The completion of a temporary facility outside the Pima County jail will allow certain misdemeanor defendants to be screened in an effort to avoid putting them behind bars.
The program, slated to begin later this month, will save taxpayers up to an estimated $1.9 million in incarceration costs annually and is designed to safely reduce the jail population.
The temporary Pretrial Services Screening Annex, located next to the Pima County Adult Detention Complex, will host 400 to 500 misdemeanor screenings per month, saving the county between $1.5 and $1.9 million each year, officials said Friday during the annex’s unveiling.
The annex will officially open June 26 and is the first phase in the upcoming construction of a permanent two-story screening and reentry annex planned for the jail’s east side. The building, which will have between 18,000 and 20,000 square feet, will likely cost the county $5.5 million to build.
Construction on the permanent structure is expected to begin in early to mid-2021 and will likely be completed by the end of 2022.
In addition to pretrial screenings and reentry services, the permanent building will also hold gap housing and service providers.
While the temporary annex is “pretty plain and not overly glamorous,” the building was, in fact, visionary, said Assistant County Administrator Wendy Petersen.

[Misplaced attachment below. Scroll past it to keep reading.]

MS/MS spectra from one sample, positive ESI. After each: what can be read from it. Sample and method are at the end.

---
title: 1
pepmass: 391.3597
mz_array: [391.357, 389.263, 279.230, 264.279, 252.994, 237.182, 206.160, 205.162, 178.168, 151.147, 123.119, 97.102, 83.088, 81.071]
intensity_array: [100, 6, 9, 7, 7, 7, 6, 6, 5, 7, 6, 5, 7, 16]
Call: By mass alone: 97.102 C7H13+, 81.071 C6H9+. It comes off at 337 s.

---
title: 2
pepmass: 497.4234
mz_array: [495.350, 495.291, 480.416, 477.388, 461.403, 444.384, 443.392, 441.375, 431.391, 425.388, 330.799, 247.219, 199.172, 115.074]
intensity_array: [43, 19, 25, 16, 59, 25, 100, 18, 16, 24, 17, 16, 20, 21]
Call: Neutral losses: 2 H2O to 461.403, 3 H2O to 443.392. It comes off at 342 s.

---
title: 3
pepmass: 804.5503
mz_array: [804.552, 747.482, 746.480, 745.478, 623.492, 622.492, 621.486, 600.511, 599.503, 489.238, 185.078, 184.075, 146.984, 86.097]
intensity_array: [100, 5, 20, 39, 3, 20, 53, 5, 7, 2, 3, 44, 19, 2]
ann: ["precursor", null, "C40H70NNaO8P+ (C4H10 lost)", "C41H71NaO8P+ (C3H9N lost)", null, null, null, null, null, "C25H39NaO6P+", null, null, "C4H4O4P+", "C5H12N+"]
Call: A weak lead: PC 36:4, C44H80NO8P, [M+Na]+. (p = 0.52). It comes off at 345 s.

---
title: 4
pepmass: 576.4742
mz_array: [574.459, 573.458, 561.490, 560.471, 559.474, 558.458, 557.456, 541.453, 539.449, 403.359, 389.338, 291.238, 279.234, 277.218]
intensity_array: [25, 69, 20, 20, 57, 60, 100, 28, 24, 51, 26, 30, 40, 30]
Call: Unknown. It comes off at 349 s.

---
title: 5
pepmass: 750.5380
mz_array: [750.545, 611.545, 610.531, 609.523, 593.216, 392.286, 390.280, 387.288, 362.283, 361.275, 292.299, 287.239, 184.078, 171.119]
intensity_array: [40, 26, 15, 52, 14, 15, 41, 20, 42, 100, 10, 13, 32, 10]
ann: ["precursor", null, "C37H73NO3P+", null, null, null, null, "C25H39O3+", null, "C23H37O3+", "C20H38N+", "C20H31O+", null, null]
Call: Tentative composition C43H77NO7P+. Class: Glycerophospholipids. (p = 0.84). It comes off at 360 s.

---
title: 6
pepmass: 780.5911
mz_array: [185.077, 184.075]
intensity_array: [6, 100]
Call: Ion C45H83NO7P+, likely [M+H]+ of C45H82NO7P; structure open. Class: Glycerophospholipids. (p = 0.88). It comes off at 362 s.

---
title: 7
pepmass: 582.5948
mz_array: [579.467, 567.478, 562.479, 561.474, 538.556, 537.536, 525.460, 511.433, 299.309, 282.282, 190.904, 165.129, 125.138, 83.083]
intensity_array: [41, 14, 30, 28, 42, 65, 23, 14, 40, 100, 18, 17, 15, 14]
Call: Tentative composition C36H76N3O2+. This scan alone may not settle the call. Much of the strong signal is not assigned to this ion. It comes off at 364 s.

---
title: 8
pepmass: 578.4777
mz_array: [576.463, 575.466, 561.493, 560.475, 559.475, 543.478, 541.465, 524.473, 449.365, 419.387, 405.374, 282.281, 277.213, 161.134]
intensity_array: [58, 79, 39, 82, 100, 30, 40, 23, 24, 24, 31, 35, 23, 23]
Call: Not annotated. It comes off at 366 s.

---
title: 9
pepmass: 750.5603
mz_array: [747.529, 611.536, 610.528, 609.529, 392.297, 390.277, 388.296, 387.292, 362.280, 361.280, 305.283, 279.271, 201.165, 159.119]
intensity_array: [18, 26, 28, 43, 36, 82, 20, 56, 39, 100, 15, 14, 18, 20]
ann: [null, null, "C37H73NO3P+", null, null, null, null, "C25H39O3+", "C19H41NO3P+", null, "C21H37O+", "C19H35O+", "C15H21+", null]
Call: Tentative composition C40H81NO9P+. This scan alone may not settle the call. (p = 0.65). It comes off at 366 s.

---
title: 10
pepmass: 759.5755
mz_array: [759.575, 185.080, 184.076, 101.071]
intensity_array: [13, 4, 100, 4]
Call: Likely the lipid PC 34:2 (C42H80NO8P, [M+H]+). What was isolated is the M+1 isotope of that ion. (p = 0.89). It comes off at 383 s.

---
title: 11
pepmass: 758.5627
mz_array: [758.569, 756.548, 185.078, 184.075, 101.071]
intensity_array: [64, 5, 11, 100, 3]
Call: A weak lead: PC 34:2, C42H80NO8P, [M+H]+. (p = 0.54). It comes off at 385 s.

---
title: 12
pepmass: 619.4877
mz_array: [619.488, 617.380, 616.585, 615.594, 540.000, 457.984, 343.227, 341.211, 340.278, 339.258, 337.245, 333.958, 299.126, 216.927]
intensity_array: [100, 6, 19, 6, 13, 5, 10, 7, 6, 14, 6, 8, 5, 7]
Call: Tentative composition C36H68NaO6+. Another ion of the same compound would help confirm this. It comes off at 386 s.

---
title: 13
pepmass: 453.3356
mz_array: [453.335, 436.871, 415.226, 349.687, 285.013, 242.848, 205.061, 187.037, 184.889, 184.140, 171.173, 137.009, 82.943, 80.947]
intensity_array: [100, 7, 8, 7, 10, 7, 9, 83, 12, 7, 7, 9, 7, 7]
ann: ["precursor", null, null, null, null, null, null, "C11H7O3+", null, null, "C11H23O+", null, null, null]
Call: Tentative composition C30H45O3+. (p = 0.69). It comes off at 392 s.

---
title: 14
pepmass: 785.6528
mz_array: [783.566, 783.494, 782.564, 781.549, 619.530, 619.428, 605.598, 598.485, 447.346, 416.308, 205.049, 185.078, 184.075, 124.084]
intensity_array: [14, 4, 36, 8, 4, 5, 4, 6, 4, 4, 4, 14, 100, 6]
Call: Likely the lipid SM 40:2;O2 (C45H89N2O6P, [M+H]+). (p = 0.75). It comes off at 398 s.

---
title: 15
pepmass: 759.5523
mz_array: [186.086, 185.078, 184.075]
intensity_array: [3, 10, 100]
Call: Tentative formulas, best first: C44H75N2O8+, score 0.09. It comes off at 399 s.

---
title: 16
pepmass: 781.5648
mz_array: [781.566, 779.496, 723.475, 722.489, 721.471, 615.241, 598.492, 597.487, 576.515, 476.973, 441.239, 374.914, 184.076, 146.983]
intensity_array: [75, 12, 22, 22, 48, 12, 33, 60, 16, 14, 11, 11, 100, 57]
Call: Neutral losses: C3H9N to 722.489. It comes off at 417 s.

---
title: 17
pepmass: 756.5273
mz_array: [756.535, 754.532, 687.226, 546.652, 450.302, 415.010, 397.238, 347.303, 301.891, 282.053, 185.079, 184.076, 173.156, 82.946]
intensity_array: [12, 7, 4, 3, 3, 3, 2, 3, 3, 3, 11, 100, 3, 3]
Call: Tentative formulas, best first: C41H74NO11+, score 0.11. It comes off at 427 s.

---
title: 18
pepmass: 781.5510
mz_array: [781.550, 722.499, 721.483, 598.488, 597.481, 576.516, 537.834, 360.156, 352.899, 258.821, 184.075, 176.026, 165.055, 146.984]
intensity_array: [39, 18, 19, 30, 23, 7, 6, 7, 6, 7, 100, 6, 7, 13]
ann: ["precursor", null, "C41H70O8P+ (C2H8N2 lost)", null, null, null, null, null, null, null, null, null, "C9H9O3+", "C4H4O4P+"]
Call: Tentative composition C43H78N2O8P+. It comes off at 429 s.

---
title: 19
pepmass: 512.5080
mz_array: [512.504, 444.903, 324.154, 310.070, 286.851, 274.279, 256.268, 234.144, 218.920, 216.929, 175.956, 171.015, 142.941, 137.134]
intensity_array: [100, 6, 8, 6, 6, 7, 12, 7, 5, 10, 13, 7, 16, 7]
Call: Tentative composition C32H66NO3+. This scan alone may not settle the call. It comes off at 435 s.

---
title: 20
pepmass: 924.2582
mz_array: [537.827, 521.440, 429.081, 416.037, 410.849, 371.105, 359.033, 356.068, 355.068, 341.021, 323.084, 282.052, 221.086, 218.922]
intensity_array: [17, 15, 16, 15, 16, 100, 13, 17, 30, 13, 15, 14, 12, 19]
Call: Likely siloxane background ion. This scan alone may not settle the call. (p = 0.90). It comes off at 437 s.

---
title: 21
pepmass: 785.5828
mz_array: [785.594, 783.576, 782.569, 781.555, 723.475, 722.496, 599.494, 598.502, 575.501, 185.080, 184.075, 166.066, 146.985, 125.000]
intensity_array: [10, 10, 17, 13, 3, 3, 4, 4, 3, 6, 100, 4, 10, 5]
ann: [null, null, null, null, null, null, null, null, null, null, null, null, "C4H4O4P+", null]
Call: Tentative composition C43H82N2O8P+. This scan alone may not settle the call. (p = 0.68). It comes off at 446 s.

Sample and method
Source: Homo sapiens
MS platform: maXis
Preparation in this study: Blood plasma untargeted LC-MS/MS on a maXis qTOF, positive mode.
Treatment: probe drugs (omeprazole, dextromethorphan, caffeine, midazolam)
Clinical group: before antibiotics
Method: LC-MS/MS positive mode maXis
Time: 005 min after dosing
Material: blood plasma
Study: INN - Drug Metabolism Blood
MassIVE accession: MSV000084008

Incarceration affects defendants’ families, neighbors, congregations and communities, Petersen said, adding that people lose their jobs, housing and sometimes families as a result of being put in jail.
“This building saves money, saves time and possibly saves lives,” Petersen said.
Keeping low-level offenders out of jail will hopefully improve their outcomes and reduce recidivism, added Pima County Administrator Chuck Huckelberry. The transitional housing provided in the completed reentry center will ease the shock of people trying to figure out what to do upon release from jail.
The annex will largely serve defendants picked up for failing to show up for court, along with those who have warrants for bad checks.
Pima County Superior Court Presiding Judge Kyle Bryson said a lot of people in jail are there because they can’t afford to get out. For 40 years, Pretrial Services has had the discretion to release low-level offenders who meet specific criteria, but that process takes place in jail after booking.
With the addition of the annex, Pretrial Services has a place to safely release people without ever having to book them into jail, Bryson said.
Defendants will be screened to determine if they’re safe for release.
Those released will receive calls and follow-up reminders on court dates, said Pretrial Services Director Domingo Corona.
“Education is a big component (of the screening,)” Corona said.
Only certain misdemeanor offenses will be eligible to be screened in the annex, Corona said.
For example, those accused of some lower-level crimes, like misdemeanor domestic violence, won’t be eligible for the new procedure and will continue to be booked into jail, Corona said.